Chorus shares plummet on news

Chorus shares plunged in value yesterday following the release of a draft decision on pricing by the Commerce Commission.

They closed last night at at $2.91, down 49c or 14.4%. A total of 9.4 million shares were traded throughout the day when a "typical day" for Chorus was between 500,000 and 1.5 million shares traded.

Craigs Investment Partners broker Chris Timms said sales were right across the board as 3% of the company changed hands. The market would look for clarity later this week after reports that Prime Minister John Key might be prepared to legislate if the commission's reports were unchanged.

The commission released a final determination on unbundled copper local loop (UCLL) and a draft regime for unbundled bitstream access (UBA), conceding ground on the regime for copper (UCLL) while signalling a sharp cut to UBA pricing.

But the decision appeared to please nobody.

Chorus said it was reviewing the potential impact of the announcement.

Among concerns was the potential for much lower copper network pricing to deter investment and uptake of ultra-fast broadband, using the government-subsidised fibre network being laid throughout the country, the company said.

The regulator set the new UCLL rates at a geographically averaged price of $23.52 per month per line from December 1, 2014, a 3.9% reduction to the prices set in 2007. Urban UCLL prices are $19.08 and rural is $35.20, effective immediately.

UBA prices will be provisionally set at $32.45 per month, effective from December 1, 2014, from the existing $44.98.

Kordia New Zealand chief executive Scott Bartlett said the UCLL decision held the interests of Chorus ahead of New Zealand internet users.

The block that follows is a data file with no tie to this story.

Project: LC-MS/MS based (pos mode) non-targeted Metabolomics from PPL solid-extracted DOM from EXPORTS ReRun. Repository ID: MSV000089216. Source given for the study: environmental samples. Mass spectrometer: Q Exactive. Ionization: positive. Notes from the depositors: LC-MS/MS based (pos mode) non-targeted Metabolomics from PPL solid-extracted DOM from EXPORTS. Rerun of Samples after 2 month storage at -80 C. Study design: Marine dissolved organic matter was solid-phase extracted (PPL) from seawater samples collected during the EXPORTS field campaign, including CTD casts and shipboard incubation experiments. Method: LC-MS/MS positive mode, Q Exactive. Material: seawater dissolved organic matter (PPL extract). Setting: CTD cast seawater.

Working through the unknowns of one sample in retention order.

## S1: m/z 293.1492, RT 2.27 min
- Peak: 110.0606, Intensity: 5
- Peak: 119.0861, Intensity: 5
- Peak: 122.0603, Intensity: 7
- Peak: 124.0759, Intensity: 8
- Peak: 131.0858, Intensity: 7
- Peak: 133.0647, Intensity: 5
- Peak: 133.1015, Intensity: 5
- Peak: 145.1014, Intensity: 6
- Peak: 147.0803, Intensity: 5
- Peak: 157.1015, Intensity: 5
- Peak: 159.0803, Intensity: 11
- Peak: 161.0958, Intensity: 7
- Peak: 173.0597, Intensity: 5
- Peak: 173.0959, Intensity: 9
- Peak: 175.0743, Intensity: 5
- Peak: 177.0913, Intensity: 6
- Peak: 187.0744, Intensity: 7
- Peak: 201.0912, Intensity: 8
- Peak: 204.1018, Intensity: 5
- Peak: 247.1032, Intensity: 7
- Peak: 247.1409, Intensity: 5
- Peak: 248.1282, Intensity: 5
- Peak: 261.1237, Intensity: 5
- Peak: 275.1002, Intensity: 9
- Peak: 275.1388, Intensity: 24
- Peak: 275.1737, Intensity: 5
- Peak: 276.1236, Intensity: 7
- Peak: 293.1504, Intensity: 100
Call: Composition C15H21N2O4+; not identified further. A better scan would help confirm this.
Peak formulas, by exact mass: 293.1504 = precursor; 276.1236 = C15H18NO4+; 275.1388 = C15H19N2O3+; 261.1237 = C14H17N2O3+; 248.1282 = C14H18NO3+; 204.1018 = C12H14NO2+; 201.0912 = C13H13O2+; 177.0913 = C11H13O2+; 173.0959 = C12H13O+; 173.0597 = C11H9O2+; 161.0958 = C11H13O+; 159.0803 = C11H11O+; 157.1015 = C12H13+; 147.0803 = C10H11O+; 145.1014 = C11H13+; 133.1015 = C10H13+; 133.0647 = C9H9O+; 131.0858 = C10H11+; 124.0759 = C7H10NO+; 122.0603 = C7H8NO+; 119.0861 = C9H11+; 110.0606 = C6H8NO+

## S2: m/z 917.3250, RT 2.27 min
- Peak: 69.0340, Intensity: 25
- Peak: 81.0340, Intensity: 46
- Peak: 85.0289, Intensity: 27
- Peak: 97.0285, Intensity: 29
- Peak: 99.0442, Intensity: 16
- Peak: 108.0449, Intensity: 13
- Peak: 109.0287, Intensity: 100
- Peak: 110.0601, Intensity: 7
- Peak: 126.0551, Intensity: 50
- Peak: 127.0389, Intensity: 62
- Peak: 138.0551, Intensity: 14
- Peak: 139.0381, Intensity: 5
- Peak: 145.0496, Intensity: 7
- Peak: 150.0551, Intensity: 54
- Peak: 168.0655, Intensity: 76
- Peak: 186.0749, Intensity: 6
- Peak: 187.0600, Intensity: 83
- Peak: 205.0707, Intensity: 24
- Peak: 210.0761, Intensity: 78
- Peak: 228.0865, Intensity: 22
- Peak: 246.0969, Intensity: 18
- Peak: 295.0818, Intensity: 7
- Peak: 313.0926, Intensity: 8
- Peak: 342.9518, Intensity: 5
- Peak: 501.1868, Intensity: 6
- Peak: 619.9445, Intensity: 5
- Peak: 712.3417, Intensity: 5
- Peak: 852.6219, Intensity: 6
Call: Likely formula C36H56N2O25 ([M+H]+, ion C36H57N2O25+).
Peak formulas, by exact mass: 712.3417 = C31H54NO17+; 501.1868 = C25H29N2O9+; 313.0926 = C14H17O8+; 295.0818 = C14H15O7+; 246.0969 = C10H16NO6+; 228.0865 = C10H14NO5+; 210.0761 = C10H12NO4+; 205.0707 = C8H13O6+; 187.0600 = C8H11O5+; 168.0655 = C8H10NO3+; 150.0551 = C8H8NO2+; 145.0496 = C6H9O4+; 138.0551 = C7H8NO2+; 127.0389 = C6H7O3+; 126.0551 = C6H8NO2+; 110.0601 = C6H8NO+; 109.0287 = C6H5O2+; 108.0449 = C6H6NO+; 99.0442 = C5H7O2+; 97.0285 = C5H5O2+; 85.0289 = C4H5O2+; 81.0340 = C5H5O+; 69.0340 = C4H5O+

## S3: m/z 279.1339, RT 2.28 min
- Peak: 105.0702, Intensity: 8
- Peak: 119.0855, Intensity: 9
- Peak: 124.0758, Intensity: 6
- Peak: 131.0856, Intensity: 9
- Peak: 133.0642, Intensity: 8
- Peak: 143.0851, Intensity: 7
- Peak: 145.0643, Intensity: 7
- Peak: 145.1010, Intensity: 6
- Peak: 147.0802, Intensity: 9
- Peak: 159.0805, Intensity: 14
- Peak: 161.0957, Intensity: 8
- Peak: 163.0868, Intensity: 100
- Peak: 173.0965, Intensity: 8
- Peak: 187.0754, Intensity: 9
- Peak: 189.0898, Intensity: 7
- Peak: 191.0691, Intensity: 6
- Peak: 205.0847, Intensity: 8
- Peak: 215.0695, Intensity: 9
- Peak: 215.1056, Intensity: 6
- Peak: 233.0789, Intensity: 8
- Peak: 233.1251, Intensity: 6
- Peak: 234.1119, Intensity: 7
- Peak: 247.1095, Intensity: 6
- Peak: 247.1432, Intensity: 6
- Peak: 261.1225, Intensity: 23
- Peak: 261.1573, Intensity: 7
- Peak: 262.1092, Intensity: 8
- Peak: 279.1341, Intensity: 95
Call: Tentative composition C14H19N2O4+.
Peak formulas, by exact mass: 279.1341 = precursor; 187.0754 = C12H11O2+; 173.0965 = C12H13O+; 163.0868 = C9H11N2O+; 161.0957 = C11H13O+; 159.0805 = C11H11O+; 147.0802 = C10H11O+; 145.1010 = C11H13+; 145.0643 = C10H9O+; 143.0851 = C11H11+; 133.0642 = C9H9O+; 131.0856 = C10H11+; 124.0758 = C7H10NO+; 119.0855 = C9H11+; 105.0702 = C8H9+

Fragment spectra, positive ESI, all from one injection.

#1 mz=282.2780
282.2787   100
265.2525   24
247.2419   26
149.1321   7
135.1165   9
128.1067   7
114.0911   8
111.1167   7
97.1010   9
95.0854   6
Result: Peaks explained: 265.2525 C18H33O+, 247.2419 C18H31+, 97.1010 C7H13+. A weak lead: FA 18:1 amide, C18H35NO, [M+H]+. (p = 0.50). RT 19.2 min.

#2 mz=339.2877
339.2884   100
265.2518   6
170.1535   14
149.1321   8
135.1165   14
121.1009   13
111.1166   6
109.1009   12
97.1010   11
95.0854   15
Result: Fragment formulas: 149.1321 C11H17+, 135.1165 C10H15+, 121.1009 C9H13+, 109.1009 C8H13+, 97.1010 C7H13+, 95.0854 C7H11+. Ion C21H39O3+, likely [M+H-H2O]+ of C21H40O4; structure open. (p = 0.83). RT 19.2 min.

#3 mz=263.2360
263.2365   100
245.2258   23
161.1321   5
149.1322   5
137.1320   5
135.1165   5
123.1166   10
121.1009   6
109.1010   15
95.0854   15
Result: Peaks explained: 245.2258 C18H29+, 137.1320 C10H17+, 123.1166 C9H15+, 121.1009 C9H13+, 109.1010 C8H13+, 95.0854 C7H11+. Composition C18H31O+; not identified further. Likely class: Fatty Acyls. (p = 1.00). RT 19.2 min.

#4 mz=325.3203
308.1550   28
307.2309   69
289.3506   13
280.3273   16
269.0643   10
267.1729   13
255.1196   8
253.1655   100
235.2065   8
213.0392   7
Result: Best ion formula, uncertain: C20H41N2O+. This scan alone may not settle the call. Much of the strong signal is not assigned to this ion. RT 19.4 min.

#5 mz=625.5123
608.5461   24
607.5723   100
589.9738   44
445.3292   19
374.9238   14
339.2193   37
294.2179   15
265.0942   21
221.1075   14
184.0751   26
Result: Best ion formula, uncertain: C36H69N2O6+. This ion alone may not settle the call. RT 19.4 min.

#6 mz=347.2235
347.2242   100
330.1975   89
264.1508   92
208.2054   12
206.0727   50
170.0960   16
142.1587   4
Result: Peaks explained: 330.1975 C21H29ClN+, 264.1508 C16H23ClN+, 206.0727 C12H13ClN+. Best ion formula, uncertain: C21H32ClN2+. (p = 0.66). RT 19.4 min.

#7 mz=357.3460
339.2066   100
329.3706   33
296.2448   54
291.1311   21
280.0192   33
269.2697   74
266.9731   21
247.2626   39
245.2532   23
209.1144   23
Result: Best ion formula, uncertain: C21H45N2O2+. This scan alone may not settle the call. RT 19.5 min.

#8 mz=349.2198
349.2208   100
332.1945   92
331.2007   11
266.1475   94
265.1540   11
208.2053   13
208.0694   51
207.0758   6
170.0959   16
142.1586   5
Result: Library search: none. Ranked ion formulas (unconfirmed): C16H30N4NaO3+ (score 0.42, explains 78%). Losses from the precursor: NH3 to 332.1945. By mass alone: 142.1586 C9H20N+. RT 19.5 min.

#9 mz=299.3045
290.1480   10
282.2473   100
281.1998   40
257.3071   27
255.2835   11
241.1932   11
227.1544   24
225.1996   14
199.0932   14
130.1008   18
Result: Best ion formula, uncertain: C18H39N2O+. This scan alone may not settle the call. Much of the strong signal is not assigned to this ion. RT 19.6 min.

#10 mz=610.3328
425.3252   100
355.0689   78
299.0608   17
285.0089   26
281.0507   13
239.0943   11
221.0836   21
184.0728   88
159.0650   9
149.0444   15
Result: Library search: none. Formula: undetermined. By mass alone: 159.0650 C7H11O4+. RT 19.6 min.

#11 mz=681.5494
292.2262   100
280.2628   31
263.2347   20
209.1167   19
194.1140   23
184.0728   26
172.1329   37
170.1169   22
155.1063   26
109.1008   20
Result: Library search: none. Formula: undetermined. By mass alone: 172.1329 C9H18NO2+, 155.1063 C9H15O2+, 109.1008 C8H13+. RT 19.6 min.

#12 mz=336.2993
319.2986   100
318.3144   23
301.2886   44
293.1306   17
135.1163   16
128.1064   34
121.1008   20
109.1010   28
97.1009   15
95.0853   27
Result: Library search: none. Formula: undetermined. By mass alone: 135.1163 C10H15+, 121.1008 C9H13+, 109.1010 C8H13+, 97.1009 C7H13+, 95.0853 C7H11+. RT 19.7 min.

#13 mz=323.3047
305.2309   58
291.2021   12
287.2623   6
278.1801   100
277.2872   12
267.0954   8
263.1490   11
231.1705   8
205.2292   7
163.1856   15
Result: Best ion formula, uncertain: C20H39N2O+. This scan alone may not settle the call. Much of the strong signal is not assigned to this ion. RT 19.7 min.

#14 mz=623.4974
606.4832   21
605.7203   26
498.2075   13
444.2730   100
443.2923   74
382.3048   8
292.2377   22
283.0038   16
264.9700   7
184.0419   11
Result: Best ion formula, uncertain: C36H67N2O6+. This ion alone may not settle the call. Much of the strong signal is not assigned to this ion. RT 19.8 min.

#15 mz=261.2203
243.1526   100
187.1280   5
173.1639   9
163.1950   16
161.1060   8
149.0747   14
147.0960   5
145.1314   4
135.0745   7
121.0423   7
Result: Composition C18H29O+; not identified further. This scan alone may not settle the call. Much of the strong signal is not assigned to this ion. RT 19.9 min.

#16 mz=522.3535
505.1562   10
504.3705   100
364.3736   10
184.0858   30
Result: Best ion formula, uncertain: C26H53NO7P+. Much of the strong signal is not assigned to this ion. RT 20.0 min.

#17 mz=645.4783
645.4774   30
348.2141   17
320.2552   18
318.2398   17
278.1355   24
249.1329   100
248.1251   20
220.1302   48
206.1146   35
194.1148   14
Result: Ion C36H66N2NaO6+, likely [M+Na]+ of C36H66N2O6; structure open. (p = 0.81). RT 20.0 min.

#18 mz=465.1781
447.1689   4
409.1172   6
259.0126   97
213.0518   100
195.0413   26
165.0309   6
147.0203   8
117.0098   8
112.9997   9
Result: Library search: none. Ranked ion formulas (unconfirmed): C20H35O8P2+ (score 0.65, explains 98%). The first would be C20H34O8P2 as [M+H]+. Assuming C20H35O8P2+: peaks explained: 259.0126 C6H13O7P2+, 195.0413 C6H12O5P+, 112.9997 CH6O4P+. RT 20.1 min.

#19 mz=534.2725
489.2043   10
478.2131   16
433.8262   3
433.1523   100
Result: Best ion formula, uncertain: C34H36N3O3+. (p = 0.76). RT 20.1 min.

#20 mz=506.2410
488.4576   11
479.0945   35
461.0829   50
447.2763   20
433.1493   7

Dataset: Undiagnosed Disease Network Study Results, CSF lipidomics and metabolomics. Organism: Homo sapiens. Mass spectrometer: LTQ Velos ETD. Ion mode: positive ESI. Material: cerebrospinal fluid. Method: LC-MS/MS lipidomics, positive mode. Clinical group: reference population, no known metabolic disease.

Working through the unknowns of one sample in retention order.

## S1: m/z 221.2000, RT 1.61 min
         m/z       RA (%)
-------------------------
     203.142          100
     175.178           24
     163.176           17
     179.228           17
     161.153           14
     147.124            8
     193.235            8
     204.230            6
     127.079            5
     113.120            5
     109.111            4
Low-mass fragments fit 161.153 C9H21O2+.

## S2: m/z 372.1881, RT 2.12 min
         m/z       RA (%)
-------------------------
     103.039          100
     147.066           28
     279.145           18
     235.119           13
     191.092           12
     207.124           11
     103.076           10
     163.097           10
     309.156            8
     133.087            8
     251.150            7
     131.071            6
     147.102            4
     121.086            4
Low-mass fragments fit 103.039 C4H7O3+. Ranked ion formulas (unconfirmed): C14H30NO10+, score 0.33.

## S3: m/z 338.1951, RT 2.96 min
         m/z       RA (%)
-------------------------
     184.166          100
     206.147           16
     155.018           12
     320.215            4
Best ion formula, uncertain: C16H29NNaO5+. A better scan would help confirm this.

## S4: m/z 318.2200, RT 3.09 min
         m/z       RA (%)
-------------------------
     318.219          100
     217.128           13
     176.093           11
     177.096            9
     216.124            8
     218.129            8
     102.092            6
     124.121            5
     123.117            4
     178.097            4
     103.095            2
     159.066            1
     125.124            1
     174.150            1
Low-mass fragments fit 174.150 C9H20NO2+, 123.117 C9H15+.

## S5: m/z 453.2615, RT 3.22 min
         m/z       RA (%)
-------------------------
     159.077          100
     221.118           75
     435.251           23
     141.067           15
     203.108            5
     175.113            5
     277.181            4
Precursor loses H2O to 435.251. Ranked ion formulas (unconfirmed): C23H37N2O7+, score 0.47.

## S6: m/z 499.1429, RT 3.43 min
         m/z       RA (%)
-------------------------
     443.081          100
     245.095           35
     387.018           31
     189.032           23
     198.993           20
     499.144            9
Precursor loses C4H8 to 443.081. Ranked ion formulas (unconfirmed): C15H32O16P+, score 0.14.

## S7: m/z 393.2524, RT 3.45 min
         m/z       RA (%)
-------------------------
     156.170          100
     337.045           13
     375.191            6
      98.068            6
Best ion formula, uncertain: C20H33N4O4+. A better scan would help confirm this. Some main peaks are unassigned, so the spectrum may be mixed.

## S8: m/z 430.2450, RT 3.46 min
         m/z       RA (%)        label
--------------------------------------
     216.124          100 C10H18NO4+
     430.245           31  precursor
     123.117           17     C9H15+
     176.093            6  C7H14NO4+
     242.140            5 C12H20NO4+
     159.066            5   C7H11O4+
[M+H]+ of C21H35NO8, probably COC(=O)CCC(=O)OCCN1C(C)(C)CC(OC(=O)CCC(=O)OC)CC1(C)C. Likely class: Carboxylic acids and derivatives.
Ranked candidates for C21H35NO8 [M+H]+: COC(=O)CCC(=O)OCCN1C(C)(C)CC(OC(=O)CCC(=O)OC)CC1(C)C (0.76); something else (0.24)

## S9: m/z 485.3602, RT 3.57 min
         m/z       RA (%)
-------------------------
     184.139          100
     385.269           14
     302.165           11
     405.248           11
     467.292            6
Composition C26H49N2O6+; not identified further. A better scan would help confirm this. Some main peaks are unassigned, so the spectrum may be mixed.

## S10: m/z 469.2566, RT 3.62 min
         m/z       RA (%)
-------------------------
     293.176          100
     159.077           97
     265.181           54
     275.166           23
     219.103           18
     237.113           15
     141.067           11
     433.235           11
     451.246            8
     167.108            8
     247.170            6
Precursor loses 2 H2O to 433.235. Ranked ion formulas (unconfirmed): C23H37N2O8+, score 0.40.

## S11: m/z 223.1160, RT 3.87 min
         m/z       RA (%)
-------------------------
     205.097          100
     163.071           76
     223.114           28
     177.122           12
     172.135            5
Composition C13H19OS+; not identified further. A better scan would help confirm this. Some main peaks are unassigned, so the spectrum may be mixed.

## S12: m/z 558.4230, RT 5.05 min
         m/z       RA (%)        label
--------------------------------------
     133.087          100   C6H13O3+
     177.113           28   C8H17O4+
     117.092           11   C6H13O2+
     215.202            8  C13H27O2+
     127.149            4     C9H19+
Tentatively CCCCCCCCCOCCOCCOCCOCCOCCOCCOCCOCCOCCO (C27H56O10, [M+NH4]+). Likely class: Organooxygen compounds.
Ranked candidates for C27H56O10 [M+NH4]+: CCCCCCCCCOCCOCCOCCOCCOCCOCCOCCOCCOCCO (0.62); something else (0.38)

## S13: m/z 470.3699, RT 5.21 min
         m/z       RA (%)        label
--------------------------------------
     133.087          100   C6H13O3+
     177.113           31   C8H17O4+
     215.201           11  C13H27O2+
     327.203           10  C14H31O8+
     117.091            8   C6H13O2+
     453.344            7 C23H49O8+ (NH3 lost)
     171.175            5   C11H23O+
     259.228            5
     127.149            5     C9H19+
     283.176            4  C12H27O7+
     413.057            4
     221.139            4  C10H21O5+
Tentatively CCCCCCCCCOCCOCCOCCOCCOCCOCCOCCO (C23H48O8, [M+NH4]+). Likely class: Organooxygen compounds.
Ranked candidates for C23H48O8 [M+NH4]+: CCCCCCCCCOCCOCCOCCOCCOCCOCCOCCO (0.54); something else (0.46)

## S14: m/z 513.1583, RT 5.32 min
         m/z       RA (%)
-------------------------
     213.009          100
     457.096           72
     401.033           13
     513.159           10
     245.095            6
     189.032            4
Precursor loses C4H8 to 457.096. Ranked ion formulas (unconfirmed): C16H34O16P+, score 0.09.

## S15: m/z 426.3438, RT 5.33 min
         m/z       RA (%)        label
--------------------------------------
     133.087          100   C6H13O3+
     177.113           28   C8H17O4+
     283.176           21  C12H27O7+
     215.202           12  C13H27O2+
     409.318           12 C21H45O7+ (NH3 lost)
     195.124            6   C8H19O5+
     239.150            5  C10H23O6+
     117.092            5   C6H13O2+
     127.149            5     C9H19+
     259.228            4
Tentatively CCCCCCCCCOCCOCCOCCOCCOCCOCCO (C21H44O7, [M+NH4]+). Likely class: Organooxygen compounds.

Holding the price of copper artificially high would damage investment in technologies and new services which would mean broadband speeds languished.

"We hope the draft decision on UBA, for implementation in December 2014, remains because it is in the best interest of the uptake of broadband ...

"We think the benefits of fibre are strong enough to foster migration over the next nine years as the network rolls out," he said.

Chorus was spun-out from Telecom as a separately-listed company last year to free up the telecommunications company from its regulatory burden and allow the network operator to successfully win a $1 billion dollar subsidy to build a national fibre network and rural broadband system.

The network company's revenue is 80% derived from the ageing copper network, which is subject to the Commerce Commission's pricing review.



UCLL: This service lets telecommunication companies use the copper network between an exchange and an end-user's premises to offer their own voice and broadband services.

UBA: Gives access to Chorus' electronics, software and transport over the network, meaning telcos do not have to build their own.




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